Morning safari at Nairobi National Park

Nairobi National Park

A giraffe grazes at Nairobi National Park on October 31, 2020.

Photo credit: Nation Media Group

The Nairobi National Park carries the worldwide reputation of being the only park in the city. Take a minute to let that sink in. You are privileged to be living in Kenya! But have you been patriotic enough to visit any park in your home country as an adult, or your only claim to glory is the single courtesy visit you made there while in primary school?

I was elated when I got the opportunity to accompany our guest for an early morning drive through the park.

My alarm went off at 5am sharp. I got out of bed despite the gloomy weather. Thankfully, my to-go cup of coffee kept me warm and caffeinated. I arrived at the park 45 minutes later. The numbing cold cooled my coffee before I drank it all. I quickly downed it as I walked to the park's coffee shop for more. It was, however, closed! It seems they don't catch worms here. Are morning drives not that popular?

For entry fees, we paid Sh430 each, and Sh1,030 for the van. I felt relieved when I switched my thoughts from work mode to pleasure mode, thanks to a friendly guide behind the wheel. We drove via a narrow natural green path that opened out to the full grass plain, which was dotted with acacia bushes and rustic brown earth treks. The seasons had just shifted, but the traces of the hot first quarter of the year could be seen in the few carcasses of wild animals we spotted on our way. Death is so cruel.

The impalas are always the most visible. They glided on the plentiful grass available to them in pairs. A flock of female impalas on the road swiftly fled at the rumble of our four-wheel drive, while the horned males stood calm. We also spotted a black mother rhino and her drowsy newborn on the ground, with an Oxpecker feeding off the rhino’s skin to get rid of pesky insects. She is known as “askari wa kifaru” as it doubles up as the rhino’s guard, alerting it of incoming predators.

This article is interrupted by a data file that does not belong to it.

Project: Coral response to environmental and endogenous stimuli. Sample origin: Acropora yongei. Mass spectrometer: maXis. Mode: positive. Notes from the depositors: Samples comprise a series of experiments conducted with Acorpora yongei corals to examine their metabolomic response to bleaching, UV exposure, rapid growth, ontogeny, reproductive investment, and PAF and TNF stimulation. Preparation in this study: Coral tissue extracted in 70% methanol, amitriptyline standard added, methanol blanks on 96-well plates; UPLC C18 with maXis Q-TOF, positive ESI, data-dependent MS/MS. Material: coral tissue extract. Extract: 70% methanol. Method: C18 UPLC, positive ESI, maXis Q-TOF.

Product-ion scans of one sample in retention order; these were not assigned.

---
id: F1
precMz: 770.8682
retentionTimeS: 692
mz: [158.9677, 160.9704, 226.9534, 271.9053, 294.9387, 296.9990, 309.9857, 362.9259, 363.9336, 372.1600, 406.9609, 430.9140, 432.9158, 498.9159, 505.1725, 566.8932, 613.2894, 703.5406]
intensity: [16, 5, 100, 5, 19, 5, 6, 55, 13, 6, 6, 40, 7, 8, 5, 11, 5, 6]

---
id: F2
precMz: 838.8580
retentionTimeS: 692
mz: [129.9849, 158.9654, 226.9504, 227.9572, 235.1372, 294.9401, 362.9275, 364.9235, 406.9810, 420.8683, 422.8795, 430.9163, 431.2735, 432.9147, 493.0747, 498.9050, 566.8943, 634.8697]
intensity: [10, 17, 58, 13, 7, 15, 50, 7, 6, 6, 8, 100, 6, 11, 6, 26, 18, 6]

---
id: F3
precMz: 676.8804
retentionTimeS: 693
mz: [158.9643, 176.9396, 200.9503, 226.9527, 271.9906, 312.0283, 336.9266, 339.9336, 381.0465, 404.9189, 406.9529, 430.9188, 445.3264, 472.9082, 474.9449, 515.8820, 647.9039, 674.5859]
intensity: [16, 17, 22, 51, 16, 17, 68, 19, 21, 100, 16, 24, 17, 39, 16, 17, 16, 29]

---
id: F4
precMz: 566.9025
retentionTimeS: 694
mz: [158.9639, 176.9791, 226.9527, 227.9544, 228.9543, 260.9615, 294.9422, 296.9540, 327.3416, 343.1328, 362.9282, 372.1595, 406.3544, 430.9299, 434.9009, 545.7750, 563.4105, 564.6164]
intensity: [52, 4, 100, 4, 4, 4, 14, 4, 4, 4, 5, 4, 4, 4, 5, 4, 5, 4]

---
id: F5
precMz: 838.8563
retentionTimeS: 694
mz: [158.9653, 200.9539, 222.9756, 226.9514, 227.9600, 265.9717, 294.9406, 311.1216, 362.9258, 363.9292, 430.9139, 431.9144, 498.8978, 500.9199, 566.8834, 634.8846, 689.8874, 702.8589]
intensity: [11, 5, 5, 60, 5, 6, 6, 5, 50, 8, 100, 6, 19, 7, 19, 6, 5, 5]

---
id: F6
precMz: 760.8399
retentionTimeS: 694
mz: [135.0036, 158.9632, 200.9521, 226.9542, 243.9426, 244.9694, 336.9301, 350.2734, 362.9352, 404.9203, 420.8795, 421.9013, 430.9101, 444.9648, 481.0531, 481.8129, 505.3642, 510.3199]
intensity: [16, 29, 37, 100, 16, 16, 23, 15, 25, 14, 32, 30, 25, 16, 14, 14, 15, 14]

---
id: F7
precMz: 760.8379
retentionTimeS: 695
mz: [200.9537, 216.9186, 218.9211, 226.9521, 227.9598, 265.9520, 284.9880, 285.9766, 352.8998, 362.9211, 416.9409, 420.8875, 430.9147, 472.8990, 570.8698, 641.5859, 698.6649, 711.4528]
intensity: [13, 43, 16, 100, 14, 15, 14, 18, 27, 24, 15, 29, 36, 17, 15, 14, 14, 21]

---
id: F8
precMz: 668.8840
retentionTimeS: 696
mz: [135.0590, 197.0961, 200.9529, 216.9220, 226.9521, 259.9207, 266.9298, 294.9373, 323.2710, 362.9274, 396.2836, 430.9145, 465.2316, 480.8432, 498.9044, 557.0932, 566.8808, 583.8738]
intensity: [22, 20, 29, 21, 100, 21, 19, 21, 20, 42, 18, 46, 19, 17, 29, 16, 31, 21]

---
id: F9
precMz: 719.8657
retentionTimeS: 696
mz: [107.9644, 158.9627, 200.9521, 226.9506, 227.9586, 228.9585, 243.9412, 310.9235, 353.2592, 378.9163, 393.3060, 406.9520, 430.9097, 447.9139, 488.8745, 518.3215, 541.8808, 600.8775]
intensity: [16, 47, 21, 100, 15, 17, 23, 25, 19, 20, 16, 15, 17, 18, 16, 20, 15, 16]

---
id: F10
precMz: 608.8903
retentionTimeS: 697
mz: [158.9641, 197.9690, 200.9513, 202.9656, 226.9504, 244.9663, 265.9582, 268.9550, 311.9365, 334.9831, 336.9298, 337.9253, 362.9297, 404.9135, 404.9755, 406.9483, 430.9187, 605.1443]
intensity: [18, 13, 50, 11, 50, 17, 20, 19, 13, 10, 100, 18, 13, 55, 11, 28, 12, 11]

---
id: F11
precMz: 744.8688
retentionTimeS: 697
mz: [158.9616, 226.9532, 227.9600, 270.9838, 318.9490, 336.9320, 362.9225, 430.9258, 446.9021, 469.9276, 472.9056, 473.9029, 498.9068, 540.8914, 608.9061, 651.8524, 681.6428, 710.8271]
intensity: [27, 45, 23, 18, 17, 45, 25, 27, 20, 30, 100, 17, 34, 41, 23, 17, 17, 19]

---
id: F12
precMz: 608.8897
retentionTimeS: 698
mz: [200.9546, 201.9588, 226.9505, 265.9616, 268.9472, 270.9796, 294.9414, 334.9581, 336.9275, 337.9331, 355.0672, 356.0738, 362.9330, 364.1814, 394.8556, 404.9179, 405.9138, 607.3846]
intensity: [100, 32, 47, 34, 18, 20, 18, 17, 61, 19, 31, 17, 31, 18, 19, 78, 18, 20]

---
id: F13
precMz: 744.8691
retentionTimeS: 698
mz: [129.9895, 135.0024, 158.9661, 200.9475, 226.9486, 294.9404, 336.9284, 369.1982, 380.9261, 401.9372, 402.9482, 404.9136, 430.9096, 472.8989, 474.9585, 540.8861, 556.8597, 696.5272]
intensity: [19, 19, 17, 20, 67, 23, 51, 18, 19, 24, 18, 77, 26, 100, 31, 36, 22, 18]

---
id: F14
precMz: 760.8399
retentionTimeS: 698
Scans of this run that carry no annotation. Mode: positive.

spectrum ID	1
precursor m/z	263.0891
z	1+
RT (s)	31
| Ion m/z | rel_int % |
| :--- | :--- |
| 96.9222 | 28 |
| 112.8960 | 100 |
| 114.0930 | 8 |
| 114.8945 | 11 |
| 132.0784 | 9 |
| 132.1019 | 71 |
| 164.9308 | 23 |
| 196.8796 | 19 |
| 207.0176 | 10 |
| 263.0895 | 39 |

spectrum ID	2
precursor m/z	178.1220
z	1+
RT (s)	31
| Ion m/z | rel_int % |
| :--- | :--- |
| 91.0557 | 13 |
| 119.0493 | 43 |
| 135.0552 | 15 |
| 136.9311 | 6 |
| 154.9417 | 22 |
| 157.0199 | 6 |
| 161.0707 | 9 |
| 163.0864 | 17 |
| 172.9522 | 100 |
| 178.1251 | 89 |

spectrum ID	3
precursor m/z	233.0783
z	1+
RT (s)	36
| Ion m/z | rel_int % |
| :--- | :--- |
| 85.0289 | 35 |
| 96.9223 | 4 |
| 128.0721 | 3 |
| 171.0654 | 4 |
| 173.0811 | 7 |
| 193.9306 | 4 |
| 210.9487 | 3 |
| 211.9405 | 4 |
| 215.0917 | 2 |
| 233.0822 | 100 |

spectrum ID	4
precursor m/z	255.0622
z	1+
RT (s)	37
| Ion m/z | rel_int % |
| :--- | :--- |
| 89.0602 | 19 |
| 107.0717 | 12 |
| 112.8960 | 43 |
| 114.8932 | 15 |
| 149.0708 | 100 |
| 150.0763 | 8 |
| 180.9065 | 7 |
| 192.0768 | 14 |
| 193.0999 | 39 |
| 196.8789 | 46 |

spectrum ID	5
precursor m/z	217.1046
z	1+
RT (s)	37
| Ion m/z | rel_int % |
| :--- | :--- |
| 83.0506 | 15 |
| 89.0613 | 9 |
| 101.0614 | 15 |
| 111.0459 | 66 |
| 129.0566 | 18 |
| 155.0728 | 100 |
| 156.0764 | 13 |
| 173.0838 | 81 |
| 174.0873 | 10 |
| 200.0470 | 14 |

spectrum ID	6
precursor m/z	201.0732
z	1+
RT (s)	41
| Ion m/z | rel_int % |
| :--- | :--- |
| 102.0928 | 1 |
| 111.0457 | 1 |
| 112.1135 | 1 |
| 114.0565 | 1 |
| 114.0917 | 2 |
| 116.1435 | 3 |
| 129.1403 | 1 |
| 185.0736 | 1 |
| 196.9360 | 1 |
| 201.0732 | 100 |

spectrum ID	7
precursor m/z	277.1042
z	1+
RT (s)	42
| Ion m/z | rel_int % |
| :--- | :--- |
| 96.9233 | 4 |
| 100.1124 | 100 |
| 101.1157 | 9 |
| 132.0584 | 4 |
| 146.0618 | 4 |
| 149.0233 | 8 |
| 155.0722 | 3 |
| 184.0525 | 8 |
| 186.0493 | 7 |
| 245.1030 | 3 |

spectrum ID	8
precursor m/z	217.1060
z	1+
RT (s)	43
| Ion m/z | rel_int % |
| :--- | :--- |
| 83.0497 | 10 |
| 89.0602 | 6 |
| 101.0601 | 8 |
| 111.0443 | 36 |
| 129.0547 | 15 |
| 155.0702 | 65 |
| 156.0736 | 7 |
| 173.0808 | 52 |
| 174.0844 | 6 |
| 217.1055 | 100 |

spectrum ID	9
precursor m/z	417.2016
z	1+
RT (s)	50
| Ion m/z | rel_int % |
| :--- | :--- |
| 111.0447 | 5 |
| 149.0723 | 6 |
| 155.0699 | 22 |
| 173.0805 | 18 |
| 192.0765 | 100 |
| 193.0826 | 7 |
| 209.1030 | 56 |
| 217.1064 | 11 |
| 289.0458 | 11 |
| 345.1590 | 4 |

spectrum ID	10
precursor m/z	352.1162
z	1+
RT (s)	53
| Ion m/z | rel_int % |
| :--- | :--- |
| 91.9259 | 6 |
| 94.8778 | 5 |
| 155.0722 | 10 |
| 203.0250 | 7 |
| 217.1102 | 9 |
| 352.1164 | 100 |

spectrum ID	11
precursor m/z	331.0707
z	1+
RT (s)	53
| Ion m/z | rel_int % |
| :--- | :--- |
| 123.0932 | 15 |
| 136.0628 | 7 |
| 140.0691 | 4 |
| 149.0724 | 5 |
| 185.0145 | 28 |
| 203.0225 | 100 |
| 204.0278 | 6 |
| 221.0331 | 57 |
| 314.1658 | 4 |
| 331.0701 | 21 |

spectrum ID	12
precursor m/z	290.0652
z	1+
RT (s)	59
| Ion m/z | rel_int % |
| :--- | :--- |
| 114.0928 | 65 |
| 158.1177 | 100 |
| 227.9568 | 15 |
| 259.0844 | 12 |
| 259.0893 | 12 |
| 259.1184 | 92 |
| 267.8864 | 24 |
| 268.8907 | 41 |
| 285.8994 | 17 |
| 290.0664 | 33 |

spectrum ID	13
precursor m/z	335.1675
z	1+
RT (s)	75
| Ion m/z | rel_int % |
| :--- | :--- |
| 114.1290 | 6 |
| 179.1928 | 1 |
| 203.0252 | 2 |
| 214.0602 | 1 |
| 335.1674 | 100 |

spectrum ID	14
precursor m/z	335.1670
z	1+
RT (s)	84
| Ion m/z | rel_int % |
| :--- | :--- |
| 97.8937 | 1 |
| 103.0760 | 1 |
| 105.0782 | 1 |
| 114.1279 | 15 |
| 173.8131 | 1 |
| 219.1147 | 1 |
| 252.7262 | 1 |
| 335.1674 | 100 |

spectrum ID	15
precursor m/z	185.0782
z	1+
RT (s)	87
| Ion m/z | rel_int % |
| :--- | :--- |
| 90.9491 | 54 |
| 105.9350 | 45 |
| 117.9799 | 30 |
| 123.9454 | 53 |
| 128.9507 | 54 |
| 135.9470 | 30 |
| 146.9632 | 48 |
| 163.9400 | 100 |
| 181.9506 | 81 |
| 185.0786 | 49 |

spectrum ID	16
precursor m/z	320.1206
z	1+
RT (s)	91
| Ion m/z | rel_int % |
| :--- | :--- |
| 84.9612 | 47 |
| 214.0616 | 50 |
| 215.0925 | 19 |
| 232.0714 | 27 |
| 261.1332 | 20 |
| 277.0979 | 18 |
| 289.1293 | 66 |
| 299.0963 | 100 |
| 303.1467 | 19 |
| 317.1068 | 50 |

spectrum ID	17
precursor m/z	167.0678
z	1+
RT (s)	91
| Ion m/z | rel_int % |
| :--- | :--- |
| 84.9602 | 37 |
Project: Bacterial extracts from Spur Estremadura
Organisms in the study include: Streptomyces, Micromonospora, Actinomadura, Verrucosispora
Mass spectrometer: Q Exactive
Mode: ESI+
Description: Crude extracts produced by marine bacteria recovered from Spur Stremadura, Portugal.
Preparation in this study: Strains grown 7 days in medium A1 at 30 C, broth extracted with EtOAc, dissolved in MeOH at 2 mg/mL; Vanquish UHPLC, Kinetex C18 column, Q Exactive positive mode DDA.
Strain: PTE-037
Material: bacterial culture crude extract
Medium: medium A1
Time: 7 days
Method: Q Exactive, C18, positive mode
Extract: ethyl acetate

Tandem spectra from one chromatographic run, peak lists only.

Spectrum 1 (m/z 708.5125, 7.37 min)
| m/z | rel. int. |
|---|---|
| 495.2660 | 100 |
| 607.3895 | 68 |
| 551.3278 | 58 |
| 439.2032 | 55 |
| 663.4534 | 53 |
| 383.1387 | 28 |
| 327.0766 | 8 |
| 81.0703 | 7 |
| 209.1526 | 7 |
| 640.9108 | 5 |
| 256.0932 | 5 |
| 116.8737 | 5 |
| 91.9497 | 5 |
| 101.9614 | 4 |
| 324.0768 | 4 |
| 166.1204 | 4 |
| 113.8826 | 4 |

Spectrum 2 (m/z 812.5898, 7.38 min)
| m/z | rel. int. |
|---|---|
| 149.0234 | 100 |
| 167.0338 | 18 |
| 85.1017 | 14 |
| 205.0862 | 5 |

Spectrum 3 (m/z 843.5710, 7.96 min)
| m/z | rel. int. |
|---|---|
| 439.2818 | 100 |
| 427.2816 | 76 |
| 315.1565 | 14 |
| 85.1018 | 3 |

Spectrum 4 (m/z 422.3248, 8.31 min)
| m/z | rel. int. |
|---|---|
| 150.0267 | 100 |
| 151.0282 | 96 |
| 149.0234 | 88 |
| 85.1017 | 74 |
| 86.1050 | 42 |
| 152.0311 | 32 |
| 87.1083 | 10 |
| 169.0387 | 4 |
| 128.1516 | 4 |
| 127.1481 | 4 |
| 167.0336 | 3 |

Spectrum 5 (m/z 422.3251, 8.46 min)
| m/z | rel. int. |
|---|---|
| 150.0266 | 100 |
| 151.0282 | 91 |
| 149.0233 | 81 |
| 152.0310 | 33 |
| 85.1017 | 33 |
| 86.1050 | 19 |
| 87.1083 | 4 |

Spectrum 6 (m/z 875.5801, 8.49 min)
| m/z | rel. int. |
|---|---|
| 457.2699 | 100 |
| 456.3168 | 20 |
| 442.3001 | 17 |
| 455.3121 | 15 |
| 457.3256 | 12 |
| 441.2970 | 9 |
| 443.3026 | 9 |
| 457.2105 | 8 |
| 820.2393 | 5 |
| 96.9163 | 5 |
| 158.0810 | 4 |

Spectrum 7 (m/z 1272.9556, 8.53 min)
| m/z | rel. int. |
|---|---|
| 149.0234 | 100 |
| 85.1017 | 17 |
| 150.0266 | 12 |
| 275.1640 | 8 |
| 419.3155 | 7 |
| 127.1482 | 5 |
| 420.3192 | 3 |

Our driver navigated his way around the park, following directions only he could comprehend. We passed a dam that I thought would draw animals this early in the morning, but it was still an Instagram aesthetic with the reflection of the now-clear blue skies. We observed a couple of giraffes grazing in the distance, rising tall over the undergrowth, stuffing themselves full.

The driver coordinated with other vans via walkie-talkie to find out where the action was. This time, we were getting close to the famous SGR that snakes its way through the park. There were no animals here, but it reminded me of a historical prophecy about an iron serpent from the Nairobi-Uganda railway. Mischievous monkeys were all over jumping from one trash can to another as others watched from the trees.

He remarked as we drove off again in search of adventure, "It seems like a slow morning." I expected to see leopards, lions, and elephants, however, elephants were not among the numerous animals in the park due to the park's smaller size. Huge mammals could not fit in this 45-square-mile area over the years due to its proximity to the city and human invasion. Fortunately, our guide heard about the lions at 2B.

There were other vehicles and four-wheeled self-drivers there, all hoping to catch a glimpse of the big five cats. I'd never seen them up close before! They were only a few steps away. The other vehicles moved on one by one, bringing us even closer. This pride of lionesses suddenly popped up on a young male, chasing it across the road. The driver said that the male lion would kill a cub that was not his and that this was a warning not to approach the cub. This bustle enthralled everyone watching as they attempted to capture the moment. A group of female lions walked to the crossroads, undisturbed by the vehicles and people staring at them. These magnificent sand-brown cats were a sight to behold. They seemed peaceful for the most dangerous creature in the bush as they stared back.

We marvelled over the short and wonderful experience, our heads peeking out the sunroof, but we had one more visit - the ivory burning site, which holds an agonizing dramatic story in heaps of burnt-down fragments of ivory set ablaze by Kenyan presidents over the years. This gruesome sight serves as a stark reminder of the importance of protecting wildlife and the natural environment, and it is a critical battle for the future of biodiversity growth.

Apart from game drives, there are camping sites, Nairobi Safari Walk, an animal orphanage, and hotels to explore in the park.